Morgan Darby started her UConn career by commuting to the Waterbury campus and eventually arrived at the Storrs campus. Morgan is pursuing a Dual Degree of a Bachelor of Arts in Psychological Sciences and a Bachelor of Science in Marketing. Balancing this 145-credit course load in 4.5 years required the ability to be malleable and pivot as necessary. The choice to pursue a Dual Degree erupted from a desire to gain a holistic perspective. Morgan understands the value of emotional intelligence in the workplace, explaining that “emotional intelligence or EQ is not only a required skill for life but necessary for effective teamwork and leadership. Now more than ever it’s clear that business doesn’t operate in a vacuum.”
Over the years, Morgan has totaled 7 part time jobs in different industries: retail (clothing, food & beverage), government/nonprofit, education, residential construction, environmental remediation, and research/academia. She explains that learning how to work under various management styles has been beneficial in her understanding of the governance of corporations. She states, “Recognizing where the decision-making power and funding trickles down from has allowed me to more effectively implement feedback as necessary.” One of Morgan’s most standout opportunities was serving as a Project Intern for Shelton Economic Development Corporation. “In a very fast paced environment, I had the privilege of learning how to perform the act of effective grant writing from the President himself.” Morgan recalls, “During my first two weeks, we had a 9-day deadline to successfully earn the city a $410,000 Small Cities Grant for their Sensibaugh Heights project. Seemingly learning on the spot how to acquire and produce 50 supporting exhibits/permissions was a learning curve. This effectively laid the groundwork for future projects which require tight-deadline management. This experience ultimately offered me know-how into navigating cross-departmental communication between the Connecticut Department of Energy and Environmental Protection (CT DEEP), the Mayor’s office, and the local municipality’s Housing Authority. This experience ultimately offered me know-how into navigating cross-departmental communication.” These projects gave Morgan insights into the function and allocation of not only city planning, but an introduction to the expansive world of environmental remediation. As graduation approaches, she is seeking a Marketing position in branding or a role that sits in the realm of ESG/Corporate Responsibility. For students interested in these topics, she recommends the following courses: MKTG 3208 on Consumer Behavior; MKTG 3253 on Sustainability, Markets, Society; MGMT 4900 on Strategy, Policy and Planning.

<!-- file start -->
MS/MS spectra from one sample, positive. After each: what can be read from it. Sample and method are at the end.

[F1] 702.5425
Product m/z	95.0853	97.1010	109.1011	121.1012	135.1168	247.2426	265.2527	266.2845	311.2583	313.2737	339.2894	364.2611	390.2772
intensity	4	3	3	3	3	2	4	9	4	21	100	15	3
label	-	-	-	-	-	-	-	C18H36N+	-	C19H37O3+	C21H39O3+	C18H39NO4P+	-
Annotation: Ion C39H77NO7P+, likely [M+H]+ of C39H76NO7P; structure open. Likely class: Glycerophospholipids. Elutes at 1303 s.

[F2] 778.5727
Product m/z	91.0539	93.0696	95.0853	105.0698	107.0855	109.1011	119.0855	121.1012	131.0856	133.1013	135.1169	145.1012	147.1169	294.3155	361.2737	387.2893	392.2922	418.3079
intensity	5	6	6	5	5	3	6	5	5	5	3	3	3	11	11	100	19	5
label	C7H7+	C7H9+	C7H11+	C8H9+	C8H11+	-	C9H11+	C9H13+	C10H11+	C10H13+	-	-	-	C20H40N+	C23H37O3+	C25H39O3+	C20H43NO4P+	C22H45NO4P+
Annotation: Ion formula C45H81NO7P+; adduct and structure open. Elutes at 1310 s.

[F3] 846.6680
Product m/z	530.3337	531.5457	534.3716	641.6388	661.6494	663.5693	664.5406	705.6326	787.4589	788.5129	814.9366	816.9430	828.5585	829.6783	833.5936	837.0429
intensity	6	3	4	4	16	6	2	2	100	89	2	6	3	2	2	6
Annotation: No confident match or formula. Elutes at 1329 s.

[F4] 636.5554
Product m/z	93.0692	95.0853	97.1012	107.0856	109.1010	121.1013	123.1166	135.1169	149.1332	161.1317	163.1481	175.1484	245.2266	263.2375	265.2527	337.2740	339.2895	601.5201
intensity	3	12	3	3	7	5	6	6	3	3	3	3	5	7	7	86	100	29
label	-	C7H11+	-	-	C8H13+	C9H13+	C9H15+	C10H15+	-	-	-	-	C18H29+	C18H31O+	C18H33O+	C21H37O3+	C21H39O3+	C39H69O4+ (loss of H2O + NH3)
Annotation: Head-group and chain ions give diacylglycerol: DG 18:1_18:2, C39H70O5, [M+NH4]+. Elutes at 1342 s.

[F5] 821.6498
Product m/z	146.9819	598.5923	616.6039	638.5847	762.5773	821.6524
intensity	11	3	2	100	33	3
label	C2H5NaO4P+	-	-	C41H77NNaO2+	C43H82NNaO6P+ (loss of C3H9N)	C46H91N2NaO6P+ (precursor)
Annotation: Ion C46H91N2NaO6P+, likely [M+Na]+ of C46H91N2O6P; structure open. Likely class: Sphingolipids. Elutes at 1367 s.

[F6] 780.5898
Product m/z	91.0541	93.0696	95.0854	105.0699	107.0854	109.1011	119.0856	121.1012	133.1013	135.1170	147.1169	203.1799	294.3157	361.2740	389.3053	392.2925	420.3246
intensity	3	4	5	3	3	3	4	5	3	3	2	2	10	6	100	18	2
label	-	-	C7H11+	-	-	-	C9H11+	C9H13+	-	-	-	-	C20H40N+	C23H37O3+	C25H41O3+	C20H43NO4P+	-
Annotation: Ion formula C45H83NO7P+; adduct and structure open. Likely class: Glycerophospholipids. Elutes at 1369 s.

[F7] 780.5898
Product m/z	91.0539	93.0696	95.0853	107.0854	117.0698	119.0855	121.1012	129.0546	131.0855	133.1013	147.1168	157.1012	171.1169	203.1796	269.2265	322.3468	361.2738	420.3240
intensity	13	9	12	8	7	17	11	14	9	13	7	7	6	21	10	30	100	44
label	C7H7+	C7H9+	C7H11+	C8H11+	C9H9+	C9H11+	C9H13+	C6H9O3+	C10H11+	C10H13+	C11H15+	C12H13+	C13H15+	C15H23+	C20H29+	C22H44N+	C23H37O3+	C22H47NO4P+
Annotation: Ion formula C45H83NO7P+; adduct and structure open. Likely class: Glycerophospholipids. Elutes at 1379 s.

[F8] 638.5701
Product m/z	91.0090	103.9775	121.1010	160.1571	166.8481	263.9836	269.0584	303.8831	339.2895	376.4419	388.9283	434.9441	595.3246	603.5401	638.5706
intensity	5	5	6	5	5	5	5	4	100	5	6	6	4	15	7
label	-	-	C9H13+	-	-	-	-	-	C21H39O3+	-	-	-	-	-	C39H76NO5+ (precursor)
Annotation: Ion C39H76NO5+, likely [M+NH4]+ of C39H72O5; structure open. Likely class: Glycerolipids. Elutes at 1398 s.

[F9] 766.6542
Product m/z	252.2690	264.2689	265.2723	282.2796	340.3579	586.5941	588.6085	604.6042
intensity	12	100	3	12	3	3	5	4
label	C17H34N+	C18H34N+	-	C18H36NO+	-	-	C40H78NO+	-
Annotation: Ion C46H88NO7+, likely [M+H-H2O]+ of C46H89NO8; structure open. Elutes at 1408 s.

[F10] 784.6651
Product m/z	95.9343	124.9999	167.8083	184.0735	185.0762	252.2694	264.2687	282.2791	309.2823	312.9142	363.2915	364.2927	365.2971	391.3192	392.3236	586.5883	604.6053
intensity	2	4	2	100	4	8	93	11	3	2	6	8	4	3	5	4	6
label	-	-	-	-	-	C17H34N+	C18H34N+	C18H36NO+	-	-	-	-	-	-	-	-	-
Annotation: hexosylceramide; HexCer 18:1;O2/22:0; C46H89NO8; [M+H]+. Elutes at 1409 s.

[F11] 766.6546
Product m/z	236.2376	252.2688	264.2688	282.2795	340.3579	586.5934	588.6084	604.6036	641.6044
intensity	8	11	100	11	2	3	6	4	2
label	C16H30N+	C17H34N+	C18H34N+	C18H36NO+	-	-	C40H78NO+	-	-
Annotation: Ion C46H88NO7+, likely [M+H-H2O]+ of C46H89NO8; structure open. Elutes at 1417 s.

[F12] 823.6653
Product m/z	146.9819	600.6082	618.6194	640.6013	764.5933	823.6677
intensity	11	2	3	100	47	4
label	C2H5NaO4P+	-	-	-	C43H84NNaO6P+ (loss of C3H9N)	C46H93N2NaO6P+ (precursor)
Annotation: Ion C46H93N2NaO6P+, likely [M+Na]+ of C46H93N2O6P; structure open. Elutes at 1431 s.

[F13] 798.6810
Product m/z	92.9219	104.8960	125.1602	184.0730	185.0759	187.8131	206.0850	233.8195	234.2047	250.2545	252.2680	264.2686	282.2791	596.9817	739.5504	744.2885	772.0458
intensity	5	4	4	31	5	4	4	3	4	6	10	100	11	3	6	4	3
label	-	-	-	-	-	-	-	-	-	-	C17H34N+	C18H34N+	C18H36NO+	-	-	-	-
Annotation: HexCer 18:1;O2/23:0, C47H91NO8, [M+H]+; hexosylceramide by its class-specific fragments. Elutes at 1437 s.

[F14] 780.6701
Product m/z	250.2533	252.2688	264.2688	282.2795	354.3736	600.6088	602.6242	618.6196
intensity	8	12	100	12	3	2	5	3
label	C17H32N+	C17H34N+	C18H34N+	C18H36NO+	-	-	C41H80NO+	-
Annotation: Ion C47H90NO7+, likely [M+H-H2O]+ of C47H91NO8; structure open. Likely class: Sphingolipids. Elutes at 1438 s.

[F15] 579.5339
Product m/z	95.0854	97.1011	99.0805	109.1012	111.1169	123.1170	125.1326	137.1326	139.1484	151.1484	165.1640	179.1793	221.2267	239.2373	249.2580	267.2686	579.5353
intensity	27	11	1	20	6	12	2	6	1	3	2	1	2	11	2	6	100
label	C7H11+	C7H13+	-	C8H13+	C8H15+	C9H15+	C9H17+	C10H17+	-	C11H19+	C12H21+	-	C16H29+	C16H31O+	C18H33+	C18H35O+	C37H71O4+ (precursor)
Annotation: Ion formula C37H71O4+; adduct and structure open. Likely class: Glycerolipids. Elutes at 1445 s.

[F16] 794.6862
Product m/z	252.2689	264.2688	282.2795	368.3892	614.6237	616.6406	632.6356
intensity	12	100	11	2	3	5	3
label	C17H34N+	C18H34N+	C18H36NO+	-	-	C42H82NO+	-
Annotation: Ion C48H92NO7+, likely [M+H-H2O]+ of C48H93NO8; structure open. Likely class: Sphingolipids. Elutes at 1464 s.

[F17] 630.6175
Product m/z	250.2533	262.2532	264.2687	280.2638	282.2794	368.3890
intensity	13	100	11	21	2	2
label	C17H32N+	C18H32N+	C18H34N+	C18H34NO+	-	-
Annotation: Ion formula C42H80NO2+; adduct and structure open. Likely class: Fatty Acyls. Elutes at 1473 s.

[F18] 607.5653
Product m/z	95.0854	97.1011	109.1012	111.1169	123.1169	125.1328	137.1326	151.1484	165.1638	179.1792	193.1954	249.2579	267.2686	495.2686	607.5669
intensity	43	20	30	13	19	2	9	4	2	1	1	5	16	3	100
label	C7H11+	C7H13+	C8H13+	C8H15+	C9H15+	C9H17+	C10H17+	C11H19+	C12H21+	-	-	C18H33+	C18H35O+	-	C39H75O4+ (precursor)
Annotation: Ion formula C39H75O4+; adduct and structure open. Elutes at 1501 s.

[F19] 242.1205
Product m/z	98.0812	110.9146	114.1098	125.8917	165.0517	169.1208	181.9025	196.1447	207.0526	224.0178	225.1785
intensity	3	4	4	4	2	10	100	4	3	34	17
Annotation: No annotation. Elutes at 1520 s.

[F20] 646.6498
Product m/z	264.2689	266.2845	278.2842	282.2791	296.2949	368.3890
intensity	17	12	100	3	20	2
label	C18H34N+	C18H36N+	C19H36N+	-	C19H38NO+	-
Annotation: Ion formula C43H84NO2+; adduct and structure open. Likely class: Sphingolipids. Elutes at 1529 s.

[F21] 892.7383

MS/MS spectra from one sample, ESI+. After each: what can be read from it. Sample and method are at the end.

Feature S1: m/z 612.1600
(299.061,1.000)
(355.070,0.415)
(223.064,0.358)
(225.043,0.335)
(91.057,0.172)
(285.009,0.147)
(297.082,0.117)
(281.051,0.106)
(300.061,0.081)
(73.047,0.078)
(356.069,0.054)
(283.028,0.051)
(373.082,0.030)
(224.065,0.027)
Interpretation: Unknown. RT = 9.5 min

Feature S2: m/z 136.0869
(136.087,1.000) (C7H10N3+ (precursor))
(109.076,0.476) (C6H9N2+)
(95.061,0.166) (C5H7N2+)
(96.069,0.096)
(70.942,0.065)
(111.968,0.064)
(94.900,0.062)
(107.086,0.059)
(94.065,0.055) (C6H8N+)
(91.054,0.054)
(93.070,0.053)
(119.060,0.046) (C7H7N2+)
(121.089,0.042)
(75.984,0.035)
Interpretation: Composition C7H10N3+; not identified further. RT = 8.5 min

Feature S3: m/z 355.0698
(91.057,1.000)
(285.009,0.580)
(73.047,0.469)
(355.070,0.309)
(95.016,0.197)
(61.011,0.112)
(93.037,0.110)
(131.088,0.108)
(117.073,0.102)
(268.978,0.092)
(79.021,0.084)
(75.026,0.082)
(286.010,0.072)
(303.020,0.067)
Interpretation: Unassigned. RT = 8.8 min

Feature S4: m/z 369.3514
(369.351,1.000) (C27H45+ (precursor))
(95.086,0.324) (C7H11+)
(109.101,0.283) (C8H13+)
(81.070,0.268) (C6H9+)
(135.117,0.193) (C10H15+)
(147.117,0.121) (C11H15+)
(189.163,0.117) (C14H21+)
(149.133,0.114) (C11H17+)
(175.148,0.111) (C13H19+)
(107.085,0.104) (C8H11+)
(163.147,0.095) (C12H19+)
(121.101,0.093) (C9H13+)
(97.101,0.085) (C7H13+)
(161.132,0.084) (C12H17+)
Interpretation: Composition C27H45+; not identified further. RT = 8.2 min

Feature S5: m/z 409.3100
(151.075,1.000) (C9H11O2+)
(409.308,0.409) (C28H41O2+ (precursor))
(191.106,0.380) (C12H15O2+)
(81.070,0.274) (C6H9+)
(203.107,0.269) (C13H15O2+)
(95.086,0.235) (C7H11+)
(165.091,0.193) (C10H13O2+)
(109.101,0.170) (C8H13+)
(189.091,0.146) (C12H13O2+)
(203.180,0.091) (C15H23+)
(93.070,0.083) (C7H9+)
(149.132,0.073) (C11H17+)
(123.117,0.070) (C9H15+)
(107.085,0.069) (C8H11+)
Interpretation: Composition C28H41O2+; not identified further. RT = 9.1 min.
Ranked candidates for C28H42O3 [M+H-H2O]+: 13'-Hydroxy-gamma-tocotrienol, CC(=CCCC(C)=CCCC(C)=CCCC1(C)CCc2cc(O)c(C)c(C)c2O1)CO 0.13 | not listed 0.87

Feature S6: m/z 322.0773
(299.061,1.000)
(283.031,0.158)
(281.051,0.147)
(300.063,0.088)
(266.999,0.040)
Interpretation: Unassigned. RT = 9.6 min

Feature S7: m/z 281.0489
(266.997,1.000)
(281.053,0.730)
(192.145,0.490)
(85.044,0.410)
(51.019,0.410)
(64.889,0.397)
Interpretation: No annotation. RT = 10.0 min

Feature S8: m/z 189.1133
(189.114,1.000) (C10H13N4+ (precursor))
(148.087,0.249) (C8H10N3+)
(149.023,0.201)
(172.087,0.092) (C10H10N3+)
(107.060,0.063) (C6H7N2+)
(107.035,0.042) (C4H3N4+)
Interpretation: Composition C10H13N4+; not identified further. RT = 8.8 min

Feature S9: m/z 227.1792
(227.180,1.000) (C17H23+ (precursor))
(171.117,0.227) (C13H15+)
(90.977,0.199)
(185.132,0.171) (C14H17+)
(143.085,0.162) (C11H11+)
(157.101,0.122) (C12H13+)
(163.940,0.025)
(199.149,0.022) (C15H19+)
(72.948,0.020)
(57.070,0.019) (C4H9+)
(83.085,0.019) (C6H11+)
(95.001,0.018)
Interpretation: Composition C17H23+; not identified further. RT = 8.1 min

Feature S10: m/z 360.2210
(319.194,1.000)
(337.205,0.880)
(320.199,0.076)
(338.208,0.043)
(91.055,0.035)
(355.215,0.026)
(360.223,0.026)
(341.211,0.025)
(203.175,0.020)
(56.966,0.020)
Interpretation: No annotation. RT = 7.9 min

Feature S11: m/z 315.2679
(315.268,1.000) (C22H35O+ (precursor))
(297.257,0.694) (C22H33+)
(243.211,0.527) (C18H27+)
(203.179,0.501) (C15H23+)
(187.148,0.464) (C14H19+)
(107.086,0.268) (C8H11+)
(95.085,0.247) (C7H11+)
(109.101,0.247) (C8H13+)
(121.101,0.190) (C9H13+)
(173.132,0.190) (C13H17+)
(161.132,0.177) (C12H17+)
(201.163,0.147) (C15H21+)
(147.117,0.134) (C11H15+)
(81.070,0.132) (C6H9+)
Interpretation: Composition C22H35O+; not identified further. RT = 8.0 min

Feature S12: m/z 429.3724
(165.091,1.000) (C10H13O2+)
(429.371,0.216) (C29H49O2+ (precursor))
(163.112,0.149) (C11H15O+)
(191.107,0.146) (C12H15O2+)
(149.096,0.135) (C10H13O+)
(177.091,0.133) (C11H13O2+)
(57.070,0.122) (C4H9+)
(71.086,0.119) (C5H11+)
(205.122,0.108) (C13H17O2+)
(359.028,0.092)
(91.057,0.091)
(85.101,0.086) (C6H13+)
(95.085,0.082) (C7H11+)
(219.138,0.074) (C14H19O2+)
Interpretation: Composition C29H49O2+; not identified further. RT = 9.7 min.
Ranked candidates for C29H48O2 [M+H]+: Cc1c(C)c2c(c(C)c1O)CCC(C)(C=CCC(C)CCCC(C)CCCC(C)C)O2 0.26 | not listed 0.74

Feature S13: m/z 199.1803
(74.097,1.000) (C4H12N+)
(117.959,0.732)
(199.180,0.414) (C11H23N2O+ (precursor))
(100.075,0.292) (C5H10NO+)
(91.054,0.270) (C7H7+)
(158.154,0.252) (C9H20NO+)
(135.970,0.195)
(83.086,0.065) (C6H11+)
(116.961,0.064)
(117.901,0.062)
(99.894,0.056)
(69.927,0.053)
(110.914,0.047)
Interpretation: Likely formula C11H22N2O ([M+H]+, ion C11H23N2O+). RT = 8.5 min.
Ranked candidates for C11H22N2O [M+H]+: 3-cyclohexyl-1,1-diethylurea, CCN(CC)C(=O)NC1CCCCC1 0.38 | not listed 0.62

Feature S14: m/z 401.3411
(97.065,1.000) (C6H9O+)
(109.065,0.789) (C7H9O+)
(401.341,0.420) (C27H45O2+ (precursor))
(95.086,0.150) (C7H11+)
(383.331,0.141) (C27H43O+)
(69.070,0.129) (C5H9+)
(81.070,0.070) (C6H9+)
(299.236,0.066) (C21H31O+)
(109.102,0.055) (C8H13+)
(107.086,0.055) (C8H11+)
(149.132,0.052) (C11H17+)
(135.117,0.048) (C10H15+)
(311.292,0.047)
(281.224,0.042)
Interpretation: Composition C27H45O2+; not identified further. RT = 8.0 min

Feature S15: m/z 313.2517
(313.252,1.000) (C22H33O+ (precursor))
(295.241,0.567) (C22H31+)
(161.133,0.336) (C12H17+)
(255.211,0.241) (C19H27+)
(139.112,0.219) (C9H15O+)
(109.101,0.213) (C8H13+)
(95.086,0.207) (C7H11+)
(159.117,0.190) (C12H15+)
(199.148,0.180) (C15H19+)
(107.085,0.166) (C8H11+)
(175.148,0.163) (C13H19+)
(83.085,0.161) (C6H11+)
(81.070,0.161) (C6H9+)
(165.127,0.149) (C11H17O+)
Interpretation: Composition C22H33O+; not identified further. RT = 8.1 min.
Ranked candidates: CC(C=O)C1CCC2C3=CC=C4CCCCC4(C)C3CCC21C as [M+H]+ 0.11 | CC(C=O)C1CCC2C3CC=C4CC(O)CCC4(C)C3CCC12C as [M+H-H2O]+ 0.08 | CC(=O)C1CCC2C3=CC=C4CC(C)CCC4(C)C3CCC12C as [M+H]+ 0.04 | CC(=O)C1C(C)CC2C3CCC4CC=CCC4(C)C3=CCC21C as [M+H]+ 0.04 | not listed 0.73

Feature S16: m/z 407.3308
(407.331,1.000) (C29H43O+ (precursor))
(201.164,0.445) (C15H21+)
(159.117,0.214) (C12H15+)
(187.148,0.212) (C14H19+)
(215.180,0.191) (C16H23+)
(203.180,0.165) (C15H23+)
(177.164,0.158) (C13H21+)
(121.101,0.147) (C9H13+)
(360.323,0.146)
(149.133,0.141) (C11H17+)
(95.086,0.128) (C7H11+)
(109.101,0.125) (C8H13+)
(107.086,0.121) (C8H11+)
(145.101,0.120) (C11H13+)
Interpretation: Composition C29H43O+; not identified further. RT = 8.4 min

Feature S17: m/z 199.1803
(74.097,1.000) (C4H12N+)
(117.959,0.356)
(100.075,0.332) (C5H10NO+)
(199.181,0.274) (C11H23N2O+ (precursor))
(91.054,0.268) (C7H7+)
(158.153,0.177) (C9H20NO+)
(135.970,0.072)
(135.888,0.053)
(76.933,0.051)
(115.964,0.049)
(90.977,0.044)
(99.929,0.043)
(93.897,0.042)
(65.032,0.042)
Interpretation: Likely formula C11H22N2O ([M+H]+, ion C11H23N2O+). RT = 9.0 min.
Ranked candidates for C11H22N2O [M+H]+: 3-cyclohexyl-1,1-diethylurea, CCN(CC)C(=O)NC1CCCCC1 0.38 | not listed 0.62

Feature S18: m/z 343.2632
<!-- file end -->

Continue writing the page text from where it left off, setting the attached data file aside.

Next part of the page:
As a first-generation college student, one challenge Morgan found breaking into the professional world was attaining networking skills. She advises students to discuss their career with everyone, even if it’s just to gain knowledge of a specific industries’ systems. She describes how this exposure can give you a competitive edge on landing your next role. “Being able to bring value to a brand through personal experiences can only benefit consumers and society on a macro level.” She states, “At first, I felt this pressure to fit a certain ‘mold’ of the standard corporate intern, but I found more success by bringing my personality to the forefront of every discussion. Critical problem solving requires thinking outside of the box. Ask questions and try everything!”
Fish Food and the Foundry: How One UConn Startup Went Global and Others Can, Too
UConn Today – On a blue-sky day in the northern region of Jordan, Peter Goggins ’21 (CAHNR) ’23 MEGE, striding through a sprawling field of alfalfa, was reminded of just how much he loves agriculture.
In a navy-blue shirt with the ubiquitous UConn Husky logo emblazoned on the back, Goggins traversed that inspiring alfalfa field as part of a 10-day trip to the Middle Eastern country in January, where he toured farms and aquaculture facilities, met the farmers who operate them, visited agricultural research facilities and import warehouses, and even lunched with a sheik.